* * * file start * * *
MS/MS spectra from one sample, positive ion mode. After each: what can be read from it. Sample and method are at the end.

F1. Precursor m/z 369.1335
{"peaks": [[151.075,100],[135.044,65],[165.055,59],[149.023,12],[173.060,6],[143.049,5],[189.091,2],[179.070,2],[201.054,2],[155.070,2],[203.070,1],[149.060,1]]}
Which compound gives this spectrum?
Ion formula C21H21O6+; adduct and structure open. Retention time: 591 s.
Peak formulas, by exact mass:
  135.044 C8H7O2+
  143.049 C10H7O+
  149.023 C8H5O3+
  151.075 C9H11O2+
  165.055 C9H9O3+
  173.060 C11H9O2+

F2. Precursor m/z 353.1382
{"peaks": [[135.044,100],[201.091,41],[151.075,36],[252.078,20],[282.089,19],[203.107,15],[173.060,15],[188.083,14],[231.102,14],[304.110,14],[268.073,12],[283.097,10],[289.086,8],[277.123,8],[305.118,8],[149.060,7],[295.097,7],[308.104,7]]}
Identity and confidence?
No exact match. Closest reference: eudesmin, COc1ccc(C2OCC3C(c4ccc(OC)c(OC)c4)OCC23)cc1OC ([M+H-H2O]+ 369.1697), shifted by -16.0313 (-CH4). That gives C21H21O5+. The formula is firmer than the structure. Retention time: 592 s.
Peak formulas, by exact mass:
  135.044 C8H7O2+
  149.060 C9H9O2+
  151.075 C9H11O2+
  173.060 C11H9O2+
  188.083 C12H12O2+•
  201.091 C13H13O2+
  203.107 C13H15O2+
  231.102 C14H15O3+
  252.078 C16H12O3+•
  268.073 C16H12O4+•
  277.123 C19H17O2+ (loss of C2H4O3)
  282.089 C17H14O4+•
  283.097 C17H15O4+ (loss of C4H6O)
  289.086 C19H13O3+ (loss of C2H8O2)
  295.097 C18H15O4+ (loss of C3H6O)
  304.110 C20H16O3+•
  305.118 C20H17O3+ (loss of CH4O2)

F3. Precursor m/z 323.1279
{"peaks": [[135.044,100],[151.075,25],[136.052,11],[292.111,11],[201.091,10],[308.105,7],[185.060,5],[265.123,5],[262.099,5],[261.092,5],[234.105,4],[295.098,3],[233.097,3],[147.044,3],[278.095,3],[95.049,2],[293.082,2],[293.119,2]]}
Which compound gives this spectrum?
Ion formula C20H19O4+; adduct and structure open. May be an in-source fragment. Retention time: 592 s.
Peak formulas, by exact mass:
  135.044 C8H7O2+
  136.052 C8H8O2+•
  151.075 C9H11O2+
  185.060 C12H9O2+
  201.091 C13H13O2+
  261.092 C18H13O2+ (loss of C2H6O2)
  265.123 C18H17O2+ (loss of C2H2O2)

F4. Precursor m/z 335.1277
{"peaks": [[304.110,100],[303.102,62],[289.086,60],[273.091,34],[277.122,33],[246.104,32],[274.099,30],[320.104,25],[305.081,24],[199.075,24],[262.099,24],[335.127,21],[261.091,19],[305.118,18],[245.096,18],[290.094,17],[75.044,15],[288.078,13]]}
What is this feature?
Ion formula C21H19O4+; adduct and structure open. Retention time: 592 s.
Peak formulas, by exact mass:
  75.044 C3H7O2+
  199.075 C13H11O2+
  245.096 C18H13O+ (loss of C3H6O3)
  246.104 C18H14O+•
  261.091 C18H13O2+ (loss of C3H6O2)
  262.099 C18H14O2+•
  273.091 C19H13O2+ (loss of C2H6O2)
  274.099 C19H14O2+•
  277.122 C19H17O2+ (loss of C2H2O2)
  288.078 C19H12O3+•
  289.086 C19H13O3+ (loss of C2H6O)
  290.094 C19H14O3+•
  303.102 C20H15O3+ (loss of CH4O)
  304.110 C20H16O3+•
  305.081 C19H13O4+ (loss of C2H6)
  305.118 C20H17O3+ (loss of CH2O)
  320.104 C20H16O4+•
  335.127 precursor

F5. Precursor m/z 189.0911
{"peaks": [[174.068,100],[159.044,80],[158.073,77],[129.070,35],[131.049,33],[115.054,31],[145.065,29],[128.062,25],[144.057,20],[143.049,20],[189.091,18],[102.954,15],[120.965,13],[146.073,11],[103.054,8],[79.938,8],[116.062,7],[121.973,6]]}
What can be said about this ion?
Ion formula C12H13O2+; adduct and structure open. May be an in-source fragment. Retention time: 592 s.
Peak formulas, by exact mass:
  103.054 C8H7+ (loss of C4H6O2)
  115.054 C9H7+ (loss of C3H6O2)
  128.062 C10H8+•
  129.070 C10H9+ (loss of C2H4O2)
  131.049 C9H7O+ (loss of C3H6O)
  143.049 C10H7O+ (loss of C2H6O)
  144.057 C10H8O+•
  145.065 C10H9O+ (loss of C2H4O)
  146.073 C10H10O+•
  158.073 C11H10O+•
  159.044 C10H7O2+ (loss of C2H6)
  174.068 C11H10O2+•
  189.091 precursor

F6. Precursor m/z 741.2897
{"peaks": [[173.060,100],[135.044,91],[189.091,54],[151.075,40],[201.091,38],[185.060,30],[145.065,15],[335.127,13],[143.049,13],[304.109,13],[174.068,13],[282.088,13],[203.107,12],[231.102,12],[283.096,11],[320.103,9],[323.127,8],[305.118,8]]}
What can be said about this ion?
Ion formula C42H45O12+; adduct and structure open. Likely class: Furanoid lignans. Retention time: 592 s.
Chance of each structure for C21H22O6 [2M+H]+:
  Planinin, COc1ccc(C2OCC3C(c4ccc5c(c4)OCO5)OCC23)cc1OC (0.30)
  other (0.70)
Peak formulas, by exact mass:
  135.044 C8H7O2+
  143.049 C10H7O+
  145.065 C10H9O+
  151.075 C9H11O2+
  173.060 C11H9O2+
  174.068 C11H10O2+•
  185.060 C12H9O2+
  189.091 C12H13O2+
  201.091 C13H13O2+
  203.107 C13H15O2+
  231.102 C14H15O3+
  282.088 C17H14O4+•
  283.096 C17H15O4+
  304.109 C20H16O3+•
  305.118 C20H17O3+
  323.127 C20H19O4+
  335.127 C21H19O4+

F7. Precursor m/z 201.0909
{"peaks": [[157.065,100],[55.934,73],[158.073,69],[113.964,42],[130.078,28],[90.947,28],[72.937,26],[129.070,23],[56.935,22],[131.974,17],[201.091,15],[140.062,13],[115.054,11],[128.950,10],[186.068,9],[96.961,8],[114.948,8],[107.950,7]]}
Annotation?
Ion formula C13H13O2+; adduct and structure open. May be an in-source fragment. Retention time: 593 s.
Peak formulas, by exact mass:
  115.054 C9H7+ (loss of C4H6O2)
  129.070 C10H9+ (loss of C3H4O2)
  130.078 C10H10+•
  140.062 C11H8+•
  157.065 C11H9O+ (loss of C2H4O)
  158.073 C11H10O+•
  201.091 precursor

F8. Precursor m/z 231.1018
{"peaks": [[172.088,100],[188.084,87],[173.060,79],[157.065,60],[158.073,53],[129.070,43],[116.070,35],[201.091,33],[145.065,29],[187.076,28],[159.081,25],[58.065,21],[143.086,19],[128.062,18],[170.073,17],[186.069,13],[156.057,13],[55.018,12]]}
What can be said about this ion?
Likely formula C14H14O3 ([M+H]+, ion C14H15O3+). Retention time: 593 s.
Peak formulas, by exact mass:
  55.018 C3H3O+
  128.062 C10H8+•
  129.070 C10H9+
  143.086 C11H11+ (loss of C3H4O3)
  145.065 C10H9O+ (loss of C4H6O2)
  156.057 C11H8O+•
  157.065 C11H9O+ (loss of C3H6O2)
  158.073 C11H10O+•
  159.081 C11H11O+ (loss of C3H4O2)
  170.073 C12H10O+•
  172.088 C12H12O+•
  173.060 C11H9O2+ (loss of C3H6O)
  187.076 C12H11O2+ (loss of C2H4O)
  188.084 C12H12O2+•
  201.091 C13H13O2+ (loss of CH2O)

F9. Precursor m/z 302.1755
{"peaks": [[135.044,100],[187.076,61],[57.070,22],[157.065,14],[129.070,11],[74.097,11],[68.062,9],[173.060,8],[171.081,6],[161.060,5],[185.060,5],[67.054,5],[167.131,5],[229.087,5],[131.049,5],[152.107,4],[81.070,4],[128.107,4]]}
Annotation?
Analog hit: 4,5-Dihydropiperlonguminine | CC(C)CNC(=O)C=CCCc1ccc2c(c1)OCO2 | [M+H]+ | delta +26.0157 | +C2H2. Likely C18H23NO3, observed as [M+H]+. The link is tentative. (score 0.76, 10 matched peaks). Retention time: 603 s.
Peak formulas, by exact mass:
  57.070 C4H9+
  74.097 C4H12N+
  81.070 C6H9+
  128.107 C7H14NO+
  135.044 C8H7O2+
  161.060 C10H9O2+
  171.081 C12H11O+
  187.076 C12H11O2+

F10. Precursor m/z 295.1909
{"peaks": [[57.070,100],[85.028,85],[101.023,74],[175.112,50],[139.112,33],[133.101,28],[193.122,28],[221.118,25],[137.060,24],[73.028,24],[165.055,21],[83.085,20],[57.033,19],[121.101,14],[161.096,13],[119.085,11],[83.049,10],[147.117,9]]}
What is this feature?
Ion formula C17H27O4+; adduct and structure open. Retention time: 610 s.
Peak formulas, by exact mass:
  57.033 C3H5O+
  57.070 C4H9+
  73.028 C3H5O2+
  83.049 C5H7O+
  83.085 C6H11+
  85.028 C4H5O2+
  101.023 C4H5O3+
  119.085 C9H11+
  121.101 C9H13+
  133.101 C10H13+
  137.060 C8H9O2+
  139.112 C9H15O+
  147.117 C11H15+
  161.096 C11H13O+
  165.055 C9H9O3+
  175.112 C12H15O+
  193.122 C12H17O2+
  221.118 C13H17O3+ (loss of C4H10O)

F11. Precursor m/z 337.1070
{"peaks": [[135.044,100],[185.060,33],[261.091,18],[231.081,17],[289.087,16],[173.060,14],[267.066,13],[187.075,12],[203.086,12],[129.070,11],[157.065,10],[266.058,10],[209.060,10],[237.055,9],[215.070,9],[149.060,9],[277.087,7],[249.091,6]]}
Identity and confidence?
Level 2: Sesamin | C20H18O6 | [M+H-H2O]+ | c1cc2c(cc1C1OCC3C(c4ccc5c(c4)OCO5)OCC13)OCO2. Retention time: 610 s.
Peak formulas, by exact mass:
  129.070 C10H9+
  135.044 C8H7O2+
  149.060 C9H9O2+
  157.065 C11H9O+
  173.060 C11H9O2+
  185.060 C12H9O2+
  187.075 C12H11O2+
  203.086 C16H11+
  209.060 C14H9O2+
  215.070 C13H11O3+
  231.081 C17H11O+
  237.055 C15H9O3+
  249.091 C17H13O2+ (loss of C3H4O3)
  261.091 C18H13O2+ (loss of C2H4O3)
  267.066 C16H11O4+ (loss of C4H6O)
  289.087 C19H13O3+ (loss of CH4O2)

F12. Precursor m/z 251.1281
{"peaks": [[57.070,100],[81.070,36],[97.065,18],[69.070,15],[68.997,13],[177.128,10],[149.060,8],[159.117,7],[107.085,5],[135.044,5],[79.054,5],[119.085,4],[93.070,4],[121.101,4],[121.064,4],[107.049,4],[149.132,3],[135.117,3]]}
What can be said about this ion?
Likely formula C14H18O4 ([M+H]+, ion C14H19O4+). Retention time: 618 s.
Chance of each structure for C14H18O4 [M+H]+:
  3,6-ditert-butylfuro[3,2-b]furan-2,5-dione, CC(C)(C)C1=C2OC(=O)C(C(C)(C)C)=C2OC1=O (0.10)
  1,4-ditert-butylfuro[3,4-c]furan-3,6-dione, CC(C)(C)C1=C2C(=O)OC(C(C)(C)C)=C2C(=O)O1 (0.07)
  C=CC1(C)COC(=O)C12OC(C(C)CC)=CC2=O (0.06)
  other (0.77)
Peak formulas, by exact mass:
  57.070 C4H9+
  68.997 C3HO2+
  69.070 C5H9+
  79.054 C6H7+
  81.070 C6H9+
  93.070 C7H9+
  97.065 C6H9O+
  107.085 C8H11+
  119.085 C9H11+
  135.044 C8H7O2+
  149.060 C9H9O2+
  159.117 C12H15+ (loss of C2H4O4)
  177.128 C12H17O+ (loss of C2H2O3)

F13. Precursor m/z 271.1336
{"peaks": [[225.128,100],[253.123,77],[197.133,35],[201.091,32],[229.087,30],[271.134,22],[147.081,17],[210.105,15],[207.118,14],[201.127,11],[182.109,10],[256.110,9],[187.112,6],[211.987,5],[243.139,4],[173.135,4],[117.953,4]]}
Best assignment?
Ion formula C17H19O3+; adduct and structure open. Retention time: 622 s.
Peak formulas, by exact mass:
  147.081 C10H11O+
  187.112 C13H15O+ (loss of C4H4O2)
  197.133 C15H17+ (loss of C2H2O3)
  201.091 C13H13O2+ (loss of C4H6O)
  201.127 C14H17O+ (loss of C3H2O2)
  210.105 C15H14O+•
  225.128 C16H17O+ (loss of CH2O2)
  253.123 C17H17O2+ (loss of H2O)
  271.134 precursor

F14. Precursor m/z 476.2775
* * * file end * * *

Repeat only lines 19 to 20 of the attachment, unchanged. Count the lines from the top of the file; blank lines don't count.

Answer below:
  149.060 C9H9O2+
  151.075 C9H11O2+